Wednesday, May 12, 2010

Morel Cream Sauce

I had my best morel year ever. My son and I usually just saute the mushrooms and eat them as a treat, but I actually had enough to make some kind of a dish with the morels that I found. I wanted to keep it simple and mild, since this was the first time that I was actually cooking them into a dish and wanted to be sure they would hold their own.

So, although I was going to do a stroganoff or an Alfredo, I opted for a simple cream sauce. I basically went out to my garden and pulled what was available.

  • 1 TBS olive oil
  • 1-2 TBS garlic chives, chopped - whites and greens
  • 1-2 TBS chives, chopped
  • Small leek, chopped - whites and tender greens
  • A few rosemary leaves, chopped (or a pinch of ground rosemary)
  • 1/3 cup (or more) morel mushrooms, chopped
  • 1-2 TBS flour
  • 1/2-1 cup cream or half-n-half - enough to get consistency you want
  • Sea salt
  • Pepper

Saute the chives and leeks.
Add mushrooms and saute until the mushrooms are fully cooked.
Sprinkle in the flour and mix well.
Pour in cream/half-n-half a little at a time and mix well. You want to dissolve all the flour into the liquids.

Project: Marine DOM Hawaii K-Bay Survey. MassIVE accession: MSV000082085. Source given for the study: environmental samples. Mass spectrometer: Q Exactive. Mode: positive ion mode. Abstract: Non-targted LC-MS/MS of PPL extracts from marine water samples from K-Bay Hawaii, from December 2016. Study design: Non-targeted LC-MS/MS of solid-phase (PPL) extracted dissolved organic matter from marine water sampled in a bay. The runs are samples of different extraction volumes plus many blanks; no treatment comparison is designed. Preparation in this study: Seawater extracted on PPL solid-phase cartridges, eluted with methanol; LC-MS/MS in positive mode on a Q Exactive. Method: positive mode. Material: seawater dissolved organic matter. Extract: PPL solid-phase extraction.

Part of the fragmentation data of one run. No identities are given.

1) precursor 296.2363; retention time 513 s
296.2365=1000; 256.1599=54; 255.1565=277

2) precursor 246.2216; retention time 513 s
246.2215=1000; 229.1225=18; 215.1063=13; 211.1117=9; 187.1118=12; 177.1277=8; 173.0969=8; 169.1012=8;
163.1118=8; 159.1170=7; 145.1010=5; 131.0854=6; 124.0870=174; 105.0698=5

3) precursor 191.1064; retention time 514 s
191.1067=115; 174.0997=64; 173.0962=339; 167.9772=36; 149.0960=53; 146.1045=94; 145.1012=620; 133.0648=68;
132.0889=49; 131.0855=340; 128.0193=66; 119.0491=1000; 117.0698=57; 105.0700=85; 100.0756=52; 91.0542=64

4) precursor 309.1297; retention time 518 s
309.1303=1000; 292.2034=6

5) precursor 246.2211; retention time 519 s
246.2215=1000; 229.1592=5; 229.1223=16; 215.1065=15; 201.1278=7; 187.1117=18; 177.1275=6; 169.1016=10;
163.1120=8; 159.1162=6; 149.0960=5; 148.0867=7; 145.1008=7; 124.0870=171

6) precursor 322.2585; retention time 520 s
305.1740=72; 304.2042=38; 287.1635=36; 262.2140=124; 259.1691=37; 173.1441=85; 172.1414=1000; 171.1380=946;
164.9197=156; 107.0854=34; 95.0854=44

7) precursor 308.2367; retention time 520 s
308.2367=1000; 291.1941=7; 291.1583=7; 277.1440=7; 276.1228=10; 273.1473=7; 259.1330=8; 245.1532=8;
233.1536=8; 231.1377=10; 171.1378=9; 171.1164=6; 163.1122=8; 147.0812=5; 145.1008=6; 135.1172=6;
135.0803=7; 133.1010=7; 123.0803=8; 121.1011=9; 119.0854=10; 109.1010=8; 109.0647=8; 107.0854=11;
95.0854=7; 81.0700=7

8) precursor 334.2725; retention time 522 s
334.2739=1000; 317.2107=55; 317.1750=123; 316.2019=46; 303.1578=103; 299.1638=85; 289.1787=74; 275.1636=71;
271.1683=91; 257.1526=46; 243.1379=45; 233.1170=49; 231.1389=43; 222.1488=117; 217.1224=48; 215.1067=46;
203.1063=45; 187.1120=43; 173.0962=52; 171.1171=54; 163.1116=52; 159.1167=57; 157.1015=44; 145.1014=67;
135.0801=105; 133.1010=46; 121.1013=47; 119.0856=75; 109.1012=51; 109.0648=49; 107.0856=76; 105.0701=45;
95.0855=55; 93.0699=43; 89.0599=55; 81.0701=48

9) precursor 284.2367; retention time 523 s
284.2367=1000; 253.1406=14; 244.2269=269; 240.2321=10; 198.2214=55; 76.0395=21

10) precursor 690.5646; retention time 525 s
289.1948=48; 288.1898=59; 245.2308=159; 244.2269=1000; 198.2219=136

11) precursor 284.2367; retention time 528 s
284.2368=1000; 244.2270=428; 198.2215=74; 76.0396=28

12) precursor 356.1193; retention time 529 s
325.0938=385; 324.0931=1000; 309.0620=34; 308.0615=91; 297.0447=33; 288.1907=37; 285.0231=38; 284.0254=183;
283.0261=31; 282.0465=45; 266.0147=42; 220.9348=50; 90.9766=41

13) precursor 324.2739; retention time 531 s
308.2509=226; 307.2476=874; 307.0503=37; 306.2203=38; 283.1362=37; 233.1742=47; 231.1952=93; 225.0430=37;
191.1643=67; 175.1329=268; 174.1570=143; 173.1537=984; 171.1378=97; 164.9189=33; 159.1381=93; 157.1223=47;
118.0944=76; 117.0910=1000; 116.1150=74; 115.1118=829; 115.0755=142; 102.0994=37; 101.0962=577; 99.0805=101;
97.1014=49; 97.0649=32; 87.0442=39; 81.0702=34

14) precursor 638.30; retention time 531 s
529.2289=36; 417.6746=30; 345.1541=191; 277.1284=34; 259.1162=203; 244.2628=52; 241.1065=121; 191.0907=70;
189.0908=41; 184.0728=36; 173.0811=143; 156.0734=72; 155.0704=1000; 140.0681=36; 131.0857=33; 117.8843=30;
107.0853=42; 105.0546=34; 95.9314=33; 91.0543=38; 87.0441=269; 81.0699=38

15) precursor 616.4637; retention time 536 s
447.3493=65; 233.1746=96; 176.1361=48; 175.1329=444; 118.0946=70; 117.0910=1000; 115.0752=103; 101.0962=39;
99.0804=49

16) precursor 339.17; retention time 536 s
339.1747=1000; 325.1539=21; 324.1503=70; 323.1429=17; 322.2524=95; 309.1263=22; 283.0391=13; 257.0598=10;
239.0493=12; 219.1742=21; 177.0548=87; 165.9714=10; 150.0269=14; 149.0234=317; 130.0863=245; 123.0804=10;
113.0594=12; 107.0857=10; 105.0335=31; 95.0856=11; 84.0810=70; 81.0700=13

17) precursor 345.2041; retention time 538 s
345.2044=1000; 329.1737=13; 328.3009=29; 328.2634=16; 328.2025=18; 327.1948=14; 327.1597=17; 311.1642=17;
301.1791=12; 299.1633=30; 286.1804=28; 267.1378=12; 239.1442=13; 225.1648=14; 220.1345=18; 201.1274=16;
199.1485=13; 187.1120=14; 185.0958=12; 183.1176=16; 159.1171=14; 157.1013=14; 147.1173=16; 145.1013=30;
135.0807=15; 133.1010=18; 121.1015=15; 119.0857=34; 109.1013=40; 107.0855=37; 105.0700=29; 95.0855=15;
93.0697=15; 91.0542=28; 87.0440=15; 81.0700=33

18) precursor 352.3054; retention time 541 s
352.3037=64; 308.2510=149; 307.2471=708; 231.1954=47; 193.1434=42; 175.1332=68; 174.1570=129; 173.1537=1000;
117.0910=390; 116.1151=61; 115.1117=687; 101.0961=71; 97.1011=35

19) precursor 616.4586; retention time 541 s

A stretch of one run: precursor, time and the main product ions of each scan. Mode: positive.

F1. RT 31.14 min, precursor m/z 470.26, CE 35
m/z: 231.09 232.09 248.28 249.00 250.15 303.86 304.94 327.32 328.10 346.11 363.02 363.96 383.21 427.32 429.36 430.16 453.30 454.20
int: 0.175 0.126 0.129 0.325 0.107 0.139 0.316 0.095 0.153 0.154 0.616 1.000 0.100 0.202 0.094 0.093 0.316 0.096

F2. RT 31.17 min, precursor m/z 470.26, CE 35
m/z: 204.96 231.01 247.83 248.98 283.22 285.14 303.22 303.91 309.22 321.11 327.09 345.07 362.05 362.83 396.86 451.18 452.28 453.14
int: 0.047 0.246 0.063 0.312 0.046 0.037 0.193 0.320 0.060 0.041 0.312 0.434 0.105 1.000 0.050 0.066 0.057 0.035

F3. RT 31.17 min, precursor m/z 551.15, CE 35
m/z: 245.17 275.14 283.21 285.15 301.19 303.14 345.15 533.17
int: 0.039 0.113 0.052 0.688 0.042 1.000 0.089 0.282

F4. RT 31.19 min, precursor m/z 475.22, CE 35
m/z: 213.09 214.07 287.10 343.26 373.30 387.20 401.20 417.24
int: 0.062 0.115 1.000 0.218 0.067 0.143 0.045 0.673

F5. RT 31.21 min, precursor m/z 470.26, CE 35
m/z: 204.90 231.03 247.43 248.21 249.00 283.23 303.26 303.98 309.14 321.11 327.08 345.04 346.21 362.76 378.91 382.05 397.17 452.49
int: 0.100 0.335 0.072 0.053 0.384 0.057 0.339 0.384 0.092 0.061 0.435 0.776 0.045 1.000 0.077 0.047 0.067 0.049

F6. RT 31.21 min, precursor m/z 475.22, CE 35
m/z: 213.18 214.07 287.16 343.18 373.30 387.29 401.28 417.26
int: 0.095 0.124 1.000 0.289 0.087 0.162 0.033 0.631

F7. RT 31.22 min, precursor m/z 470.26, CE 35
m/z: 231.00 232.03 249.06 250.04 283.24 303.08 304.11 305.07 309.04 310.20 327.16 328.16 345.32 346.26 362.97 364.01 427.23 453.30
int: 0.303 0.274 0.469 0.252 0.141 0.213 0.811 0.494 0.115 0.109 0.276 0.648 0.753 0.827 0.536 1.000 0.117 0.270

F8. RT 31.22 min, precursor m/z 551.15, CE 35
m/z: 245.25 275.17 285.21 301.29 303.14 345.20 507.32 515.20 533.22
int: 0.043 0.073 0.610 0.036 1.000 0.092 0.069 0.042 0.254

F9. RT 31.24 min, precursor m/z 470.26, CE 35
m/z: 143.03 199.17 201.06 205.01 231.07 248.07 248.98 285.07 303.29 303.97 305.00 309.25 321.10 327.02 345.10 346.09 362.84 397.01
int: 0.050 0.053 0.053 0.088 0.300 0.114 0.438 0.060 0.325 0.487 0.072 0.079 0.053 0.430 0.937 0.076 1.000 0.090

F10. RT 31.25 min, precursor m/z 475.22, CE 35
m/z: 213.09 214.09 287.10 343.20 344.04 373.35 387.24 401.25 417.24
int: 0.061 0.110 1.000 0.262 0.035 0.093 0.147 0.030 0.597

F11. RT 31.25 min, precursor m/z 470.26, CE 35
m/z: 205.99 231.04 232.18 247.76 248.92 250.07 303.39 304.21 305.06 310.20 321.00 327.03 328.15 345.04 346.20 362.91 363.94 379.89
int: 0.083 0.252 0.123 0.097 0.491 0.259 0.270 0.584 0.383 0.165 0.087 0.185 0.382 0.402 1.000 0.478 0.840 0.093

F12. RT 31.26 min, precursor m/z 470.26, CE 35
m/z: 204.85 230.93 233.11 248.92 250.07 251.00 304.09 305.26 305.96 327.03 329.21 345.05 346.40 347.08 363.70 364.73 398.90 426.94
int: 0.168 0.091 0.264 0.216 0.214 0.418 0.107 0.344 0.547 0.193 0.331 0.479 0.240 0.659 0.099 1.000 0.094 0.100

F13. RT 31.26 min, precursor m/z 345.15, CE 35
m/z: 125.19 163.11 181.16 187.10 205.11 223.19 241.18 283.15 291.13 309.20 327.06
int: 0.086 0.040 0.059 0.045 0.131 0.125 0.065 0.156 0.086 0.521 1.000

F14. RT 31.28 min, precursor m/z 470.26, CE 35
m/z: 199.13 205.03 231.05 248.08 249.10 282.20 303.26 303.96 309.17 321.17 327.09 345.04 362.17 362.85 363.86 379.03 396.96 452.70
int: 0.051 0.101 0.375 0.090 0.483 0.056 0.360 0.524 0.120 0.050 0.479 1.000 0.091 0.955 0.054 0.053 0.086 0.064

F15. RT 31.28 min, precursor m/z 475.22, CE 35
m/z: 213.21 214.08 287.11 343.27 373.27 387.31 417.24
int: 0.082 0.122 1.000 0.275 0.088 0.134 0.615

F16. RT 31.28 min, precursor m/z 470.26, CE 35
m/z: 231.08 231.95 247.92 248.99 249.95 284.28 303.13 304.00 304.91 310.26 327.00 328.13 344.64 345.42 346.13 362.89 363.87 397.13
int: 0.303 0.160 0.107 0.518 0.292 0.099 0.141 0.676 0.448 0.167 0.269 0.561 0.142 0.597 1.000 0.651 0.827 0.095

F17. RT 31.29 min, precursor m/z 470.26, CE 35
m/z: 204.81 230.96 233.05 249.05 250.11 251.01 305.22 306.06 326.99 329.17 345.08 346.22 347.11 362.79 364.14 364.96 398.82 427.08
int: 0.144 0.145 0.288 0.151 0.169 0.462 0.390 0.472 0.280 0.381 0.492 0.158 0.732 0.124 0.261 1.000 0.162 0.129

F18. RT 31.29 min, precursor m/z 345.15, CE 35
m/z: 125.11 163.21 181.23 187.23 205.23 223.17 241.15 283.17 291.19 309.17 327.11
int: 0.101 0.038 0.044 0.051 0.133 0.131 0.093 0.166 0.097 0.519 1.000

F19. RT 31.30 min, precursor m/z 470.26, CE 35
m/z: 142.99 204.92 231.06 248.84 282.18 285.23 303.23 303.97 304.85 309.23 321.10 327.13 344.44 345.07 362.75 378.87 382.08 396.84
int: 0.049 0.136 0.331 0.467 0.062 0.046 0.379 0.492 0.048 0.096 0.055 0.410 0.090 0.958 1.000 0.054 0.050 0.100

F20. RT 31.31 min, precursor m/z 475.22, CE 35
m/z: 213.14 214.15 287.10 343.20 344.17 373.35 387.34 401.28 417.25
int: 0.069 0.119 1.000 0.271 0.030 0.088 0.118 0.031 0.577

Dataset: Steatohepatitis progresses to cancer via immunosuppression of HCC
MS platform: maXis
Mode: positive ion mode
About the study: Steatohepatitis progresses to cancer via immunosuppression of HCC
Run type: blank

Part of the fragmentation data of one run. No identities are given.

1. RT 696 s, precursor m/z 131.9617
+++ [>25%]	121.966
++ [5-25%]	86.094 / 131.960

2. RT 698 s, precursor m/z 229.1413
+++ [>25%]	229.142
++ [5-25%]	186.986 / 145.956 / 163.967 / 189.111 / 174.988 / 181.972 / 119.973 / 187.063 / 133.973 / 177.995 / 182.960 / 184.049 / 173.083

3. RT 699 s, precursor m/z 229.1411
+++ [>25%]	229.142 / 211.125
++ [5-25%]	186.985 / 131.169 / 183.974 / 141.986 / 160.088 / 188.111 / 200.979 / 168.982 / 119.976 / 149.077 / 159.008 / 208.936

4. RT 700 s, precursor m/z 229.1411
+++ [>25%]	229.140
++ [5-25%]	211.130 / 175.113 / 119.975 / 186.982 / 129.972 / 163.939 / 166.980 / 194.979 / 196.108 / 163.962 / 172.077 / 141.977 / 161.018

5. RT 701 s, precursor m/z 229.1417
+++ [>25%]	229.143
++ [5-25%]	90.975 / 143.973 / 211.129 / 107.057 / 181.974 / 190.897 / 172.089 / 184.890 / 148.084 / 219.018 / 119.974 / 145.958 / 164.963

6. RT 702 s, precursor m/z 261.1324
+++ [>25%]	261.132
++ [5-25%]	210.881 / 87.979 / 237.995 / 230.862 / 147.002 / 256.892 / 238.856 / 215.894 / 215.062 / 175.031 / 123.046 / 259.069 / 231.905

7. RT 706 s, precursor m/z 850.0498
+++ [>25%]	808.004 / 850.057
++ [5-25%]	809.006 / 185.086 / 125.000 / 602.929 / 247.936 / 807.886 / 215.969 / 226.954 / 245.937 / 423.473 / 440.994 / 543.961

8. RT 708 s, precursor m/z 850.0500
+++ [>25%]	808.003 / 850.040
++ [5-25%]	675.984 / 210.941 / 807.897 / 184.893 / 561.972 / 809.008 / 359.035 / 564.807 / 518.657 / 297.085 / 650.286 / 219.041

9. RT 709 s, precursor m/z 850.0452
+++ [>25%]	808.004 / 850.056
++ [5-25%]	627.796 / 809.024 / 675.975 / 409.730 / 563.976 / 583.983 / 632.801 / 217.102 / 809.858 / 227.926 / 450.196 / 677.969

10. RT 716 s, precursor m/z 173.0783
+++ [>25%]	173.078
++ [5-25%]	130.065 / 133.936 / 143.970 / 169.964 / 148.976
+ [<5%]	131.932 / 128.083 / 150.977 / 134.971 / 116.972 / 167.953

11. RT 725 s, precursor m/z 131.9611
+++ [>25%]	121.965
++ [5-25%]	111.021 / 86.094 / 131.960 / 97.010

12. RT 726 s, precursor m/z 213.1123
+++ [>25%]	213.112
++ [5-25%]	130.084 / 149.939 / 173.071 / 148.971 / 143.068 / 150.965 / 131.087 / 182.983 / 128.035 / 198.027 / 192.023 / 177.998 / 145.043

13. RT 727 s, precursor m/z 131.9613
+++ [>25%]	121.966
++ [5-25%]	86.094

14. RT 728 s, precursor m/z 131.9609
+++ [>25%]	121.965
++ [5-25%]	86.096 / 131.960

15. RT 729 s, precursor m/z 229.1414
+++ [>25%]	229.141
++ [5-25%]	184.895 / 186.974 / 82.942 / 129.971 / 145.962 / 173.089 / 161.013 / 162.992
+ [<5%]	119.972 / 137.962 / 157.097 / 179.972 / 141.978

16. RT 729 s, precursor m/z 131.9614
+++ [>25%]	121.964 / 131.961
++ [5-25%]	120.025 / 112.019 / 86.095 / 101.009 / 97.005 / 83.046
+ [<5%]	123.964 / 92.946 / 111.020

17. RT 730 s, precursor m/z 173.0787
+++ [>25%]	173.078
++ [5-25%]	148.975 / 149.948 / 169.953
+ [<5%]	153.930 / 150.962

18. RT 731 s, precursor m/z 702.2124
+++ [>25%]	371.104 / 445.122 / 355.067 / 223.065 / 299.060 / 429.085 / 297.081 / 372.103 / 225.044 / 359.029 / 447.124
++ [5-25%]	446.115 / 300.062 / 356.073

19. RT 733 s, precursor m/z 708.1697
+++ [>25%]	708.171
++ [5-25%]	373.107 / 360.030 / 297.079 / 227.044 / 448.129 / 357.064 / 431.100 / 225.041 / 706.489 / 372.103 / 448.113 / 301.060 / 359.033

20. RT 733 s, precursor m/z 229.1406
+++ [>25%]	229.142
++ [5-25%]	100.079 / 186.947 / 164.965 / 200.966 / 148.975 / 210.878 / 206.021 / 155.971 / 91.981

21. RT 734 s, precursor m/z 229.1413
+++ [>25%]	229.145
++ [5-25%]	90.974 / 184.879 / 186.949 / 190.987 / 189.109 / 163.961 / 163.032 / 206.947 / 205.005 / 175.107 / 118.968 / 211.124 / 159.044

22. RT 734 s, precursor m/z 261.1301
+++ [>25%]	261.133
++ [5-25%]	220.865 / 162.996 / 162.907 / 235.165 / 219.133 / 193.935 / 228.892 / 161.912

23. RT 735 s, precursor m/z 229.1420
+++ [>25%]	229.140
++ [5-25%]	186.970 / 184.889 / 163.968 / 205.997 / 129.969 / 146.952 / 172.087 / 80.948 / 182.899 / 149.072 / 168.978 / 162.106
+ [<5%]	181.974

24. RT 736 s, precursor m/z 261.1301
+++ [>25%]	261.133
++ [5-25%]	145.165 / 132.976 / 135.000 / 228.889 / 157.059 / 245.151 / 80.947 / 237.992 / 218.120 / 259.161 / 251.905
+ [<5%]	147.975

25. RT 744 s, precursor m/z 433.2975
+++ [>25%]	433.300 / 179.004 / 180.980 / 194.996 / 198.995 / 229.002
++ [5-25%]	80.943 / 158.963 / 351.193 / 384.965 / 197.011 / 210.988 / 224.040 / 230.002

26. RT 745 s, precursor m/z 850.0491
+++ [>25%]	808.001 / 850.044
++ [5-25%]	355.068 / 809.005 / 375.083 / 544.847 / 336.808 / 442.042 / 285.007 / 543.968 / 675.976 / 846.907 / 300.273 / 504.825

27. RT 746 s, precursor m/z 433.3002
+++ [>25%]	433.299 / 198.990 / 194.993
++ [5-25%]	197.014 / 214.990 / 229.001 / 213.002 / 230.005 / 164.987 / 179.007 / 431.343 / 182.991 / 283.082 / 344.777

Add the salt and pepper and cook until thickened.

I used this over egg noodles. It was delicious!!

The sauce was mild enough that the three mushrooms I used easily held their own. If you want to add a little more spice, like thyme or convert it to a stroganoff by adding sour cream, or an Alfredo by adding some Parmesan; I would add more morels. Heck, if I had had them, I would have added more anyway :)

Monday, January 4, 2010

Tunisian Brik

I wanted to add some more appetizers to my repertoire, so when I found a recipe for Tunisian Brik in my appetizer cookbook ("Appetizers, Finger Food, Buffet & Parties", by Bridget Jones) I had to try making it. I did make a few small changes - of course. The following is what I came up with.